Cellist Cheryl Wallace offers pups a little comfort as they wait for a new home.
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If you’ve ever been to an animal shelter you’ll appreciate that it can be a little stressful for its tenants. Bereft of a loving family home, these animals lack security and affection. But thanks to musician Cheryl Wallace, pups in her local animal shelter are getting caressed with the dulcet tones of her cello.
After learning that classical music can calm animals, Wallace decided to try the theory out on the vulnerable animals, and the results have been … well, adorable. If you watch the video posted by ABC below you’ll see our furry friends doze off by the cellist’s sweet sounds — as she says, she’s stroking 20 dogs at a time with her playing.
The music calms the animals and brings down their stress levels — a big reason Wallace wants to encourage other musicians to use their talents for pups in need of love.
Dogs aren’t the only ones who benefit from listening to classical music. An article in Readers Digest lists the many benefits for humans, too. Notably, a study published in the Journal of Health Psychology demonstrated that a heart recovers more quickly from stress after listening to classical music thanks to its effect on reducing blood pressure.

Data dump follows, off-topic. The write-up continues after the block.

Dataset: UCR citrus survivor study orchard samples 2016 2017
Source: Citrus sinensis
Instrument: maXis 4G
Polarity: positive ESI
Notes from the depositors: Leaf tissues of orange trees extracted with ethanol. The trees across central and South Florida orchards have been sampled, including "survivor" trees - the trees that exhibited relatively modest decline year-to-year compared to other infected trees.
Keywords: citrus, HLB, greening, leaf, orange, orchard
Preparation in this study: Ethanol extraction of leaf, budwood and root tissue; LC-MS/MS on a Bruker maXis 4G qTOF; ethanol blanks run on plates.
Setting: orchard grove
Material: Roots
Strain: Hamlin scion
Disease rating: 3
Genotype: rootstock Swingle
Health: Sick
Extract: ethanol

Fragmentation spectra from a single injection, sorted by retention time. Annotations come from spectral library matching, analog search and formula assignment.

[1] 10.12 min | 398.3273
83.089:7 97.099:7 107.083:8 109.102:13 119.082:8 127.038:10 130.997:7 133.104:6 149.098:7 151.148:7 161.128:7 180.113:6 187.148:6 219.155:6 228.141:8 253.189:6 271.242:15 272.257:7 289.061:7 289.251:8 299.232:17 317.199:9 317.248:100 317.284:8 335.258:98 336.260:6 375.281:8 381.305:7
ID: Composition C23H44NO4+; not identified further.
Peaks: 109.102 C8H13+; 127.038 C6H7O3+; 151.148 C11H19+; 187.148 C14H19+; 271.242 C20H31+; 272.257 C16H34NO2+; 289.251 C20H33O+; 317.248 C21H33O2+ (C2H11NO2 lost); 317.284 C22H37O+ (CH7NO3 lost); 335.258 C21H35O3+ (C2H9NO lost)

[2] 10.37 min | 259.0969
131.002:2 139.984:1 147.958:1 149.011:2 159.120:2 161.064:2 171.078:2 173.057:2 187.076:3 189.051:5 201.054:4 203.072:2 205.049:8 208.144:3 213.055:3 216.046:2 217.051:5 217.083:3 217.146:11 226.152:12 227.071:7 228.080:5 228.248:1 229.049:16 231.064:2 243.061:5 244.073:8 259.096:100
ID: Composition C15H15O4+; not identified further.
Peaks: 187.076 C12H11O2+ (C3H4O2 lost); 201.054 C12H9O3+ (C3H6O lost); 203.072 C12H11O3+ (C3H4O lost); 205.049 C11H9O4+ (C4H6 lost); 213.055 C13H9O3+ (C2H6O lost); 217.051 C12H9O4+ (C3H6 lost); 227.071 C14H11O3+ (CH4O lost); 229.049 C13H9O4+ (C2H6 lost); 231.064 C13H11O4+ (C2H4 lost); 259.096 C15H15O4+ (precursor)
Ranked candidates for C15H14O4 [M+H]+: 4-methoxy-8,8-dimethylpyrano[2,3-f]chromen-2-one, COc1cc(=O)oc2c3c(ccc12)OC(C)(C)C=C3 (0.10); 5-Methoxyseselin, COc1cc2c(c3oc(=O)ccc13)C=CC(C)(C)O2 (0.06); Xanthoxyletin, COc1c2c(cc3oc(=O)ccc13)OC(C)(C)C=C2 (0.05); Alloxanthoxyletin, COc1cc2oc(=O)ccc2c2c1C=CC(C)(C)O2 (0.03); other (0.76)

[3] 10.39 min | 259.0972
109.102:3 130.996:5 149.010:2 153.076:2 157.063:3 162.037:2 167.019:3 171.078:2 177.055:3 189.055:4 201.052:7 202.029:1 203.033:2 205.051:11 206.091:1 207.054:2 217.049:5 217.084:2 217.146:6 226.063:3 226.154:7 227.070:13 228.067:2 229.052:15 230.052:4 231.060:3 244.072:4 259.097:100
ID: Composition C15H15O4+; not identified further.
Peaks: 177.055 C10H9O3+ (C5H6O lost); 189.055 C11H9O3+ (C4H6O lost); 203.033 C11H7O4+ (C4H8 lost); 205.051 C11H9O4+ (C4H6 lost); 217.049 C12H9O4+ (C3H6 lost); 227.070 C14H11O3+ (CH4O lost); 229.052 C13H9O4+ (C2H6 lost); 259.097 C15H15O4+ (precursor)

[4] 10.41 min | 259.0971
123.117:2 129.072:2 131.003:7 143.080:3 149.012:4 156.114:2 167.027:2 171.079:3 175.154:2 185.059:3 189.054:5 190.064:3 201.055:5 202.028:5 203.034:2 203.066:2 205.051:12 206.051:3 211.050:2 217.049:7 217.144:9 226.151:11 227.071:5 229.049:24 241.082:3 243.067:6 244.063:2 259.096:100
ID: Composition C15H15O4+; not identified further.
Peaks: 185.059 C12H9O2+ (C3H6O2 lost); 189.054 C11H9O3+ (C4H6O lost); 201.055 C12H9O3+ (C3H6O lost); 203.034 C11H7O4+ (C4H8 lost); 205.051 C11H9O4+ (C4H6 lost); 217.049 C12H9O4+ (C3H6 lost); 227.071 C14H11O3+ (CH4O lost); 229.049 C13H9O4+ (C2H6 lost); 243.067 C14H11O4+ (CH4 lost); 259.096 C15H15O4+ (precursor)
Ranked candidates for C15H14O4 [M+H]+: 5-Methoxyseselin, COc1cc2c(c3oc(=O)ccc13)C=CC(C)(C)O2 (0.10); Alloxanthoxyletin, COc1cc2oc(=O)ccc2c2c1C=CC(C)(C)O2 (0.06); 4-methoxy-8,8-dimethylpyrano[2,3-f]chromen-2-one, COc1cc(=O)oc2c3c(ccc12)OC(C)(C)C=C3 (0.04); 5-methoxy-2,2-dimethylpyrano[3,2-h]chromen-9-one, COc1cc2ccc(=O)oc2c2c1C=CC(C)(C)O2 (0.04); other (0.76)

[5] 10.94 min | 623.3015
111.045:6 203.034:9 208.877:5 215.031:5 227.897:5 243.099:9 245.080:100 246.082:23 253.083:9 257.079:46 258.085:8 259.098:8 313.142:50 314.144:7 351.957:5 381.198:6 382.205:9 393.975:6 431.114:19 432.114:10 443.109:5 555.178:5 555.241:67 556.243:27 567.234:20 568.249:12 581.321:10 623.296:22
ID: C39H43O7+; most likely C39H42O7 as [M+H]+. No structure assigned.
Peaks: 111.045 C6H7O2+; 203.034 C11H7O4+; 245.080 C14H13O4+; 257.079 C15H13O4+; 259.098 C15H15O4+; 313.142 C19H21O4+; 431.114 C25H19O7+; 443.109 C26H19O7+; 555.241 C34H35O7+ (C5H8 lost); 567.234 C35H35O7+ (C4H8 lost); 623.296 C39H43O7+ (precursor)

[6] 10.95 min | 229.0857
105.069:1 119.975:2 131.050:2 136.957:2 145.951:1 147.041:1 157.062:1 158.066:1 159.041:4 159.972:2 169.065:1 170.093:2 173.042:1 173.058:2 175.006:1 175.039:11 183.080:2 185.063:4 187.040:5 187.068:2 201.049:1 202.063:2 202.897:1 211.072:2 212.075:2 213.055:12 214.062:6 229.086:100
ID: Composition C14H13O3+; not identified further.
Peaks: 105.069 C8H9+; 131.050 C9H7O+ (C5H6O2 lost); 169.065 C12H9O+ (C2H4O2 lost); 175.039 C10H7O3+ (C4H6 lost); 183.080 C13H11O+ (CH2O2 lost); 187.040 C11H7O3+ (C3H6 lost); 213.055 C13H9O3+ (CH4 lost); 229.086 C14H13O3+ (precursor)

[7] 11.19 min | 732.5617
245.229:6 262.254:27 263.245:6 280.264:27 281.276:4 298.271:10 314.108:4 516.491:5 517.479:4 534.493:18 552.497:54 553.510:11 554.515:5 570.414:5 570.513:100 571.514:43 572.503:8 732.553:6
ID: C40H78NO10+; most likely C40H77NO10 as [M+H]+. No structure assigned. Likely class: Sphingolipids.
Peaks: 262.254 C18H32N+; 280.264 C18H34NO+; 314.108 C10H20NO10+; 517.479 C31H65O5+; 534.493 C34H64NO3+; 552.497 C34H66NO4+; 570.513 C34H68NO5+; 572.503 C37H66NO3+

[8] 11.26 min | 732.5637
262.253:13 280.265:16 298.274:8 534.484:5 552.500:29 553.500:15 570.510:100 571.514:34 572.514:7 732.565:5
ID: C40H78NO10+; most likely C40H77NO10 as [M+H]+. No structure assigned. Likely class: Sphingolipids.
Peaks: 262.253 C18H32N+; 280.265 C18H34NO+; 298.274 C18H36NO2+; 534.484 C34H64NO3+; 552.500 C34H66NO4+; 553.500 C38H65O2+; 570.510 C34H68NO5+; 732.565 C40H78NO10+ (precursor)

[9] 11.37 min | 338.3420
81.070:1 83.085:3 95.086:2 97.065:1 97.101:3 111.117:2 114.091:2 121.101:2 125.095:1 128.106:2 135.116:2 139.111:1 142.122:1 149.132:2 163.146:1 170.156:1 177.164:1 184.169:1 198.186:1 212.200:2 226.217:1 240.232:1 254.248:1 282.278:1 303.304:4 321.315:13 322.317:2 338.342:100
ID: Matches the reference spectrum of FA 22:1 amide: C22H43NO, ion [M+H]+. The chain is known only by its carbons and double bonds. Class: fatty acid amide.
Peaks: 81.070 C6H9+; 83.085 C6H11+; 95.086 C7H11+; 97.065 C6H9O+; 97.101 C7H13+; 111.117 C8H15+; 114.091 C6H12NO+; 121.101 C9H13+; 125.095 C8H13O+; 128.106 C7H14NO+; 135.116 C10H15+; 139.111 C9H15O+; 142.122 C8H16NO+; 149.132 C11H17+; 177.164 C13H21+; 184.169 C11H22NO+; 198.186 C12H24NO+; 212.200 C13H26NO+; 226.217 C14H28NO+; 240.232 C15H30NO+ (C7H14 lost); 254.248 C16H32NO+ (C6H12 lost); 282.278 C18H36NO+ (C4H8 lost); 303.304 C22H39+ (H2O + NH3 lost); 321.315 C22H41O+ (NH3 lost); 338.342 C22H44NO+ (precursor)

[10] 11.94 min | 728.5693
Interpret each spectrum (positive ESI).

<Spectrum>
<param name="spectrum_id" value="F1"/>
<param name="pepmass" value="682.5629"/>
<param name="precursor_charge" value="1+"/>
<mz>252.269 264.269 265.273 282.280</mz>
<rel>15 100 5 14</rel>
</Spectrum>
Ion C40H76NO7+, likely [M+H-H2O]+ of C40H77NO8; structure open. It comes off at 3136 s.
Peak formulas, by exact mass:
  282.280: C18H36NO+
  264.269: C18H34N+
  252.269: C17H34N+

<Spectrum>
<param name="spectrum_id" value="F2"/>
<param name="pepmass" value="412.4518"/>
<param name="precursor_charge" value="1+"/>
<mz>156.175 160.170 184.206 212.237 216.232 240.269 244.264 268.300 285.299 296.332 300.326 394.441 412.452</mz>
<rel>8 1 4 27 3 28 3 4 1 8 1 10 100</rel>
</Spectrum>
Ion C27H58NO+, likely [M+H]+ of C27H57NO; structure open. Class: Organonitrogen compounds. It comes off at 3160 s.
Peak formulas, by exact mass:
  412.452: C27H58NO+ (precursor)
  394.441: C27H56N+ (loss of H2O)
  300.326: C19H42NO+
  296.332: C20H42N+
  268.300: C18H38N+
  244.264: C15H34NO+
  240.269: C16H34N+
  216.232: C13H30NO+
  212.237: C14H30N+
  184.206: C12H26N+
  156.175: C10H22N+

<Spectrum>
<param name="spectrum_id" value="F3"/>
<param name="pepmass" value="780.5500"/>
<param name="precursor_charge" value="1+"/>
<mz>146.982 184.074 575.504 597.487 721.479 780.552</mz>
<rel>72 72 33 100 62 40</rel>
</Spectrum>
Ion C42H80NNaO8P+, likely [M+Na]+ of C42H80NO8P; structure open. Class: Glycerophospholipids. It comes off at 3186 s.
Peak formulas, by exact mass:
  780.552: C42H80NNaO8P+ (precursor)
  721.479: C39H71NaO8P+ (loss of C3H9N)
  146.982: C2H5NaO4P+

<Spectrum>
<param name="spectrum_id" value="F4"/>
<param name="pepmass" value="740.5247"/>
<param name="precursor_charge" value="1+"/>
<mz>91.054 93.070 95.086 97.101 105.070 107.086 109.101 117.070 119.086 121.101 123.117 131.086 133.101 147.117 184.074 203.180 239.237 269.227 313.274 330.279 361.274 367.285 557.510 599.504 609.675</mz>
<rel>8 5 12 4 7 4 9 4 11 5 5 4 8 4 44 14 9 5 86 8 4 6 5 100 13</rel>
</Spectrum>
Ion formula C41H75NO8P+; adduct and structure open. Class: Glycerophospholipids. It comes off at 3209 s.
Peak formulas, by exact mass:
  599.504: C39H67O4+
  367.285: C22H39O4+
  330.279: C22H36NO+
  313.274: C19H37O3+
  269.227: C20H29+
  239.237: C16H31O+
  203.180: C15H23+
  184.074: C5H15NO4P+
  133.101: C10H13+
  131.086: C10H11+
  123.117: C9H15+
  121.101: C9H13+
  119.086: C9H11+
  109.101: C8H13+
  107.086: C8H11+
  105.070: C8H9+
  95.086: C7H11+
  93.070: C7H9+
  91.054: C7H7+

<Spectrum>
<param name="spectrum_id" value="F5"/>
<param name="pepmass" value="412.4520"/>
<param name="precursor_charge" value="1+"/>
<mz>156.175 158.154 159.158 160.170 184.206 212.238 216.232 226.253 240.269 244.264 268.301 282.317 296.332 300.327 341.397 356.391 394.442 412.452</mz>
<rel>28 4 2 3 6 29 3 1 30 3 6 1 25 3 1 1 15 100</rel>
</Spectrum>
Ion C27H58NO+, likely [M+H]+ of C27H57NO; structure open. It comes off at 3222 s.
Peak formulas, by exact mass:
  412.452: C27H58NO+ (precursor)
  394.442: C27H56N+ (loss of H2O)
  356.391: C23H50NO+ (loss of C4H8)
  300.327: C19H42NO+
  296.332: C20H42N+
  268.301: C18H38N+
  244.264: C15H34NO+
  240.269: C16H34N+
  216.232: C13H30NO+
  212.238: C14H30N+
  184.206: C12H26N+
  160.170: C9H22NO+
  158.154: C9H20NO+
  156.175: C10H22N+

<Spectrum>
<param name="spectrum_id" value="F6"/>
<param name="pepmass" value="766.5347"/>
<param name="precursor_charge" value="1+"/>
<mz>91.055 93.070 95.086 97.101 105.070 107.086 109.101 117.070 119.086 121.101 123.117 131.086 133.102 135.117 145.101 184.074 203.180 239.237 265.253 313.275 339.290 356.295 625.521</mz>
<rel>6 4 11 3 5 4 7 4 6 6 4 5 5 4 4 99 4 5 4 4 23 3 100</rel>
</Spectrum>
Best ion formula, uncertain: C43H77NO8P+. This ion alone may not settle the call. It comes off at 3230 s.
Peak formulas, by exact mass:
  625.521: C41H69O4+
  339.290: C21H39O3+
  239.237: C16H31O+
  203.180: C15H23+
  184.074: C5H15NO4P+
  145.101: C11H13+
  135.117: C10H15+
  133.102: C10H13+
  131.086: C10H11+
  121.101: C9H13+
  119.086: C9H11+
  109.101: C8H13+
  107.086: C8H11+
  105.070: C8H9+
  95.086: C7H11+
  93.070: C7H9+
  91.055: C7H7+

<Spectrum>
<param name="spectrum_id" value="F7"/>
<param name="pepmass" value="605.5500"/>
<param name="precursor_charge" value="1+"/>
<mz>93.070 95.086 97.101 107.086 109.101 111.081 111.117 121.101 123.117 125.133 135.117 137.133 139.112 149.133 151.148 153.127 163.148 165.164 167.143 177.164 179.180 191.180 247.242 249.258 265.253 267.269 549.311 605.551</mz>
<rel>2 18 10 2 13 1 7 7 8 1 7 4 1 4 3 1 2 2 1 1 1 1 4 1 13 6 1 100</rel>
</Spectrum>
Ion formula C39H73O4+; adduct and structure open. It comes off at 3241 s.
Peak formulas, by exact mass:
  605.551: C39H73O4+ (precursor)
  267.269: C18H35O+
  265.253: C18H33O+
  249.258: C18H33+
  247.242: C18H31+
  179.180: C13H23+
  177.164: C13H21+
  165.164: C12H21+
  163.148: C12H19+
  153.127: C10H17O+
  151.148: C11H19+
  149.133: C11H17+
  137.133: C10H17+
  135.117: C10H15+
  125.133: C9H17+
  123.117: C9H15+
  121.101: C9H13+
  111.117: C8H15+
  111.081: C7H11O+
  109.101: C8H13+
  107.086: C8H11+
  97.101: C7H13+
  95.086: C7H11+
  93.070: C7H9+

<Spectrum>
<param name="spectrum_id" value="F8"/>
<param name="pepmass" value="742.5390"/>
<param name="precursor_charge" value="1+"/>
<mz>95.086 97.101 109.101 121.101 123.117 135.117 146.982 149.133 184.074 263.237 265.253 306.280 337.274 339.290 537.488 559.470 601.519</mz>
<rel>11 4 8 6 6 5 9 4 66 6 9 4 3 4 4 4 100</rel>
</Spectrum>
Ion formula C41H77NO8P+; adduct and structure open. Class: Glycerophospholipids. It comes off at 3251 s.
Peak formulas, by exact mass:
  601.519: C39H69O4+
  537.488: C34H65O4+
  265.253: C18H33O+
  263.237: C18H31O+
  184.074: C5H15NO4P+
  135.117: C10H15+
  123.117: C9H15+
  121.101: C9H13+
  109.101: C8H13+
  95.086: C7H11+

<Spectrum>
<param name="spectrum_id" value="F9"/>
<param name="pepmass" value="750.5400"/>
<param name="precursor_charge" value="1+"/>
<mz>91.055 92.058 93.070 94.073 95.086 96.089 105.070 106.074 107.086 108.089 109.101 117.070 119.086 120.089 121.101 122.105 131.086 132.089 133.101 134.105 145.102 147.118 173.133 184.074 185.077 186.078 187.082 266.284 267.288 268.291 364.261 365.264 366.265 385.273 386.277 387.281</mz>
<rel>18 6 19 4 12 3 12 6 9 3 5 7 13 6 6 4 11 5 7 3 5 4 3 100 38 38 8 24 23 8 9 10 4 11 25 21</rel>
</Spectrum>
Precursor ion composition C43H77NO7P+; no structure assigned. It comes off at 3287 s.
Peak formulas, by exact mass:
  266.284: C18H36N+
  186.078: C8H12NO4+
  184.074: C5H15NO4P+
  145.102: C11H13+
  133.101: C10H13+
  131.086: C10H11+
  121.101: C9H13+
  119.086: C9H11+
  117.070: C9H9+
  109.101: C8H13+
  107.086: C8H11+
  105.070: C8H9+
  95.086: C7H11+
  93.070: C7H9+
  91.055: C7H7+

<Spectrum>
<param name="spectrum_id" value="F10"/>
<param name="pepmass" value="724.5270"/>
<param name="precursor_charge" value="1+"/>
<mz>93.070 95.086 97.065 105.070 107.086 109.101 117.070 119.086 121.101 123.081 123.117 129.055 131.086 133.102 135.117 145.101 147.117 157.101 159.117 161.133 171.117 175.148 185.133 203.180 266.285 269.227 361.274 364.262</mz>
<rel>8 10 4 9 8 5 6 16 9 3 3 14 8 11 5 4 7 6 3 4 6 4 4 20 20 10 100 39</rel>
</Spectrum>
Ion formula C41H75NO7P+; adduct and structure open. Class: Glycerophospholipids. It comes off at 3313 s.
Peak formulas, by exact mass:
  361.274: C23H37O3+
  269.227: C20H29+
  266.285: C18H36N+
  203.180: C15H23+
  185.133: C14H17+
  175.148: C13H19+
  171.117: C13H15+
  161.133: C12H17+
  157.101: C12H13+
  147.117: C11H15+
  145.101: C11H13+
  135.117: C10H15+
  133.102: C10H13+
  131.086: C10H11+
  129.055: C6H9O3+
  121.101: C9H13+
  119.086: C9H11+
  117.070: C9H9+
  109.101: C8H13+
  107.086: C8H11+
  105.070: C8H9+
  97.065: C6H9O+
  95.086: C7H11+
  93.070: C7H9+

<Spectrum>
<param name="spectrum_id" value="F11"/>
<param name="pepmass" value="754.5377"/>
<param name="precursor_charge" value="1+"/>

There are other physical advantages to listening to classical music discovered in further studies in 2006 that show how it can effect pain levels, moods and disability. Other studies show the social advantages of classical music — a little piano concert at a senior’s home, for example, gives residents the opportunity to share their thoughts and connect with each other.
Interestingly, another study shows how listening to classical music can affect our emotional responses, making us open up and become more aware of others. By disclosing more about ourselves than usual, we become more vulnerable, which fosters healthier relationships.
So, whether you’re a musician, a music lover, or just want to learn more about classical music, why not try playing some in front of your pet, or even your children, and watch what happens.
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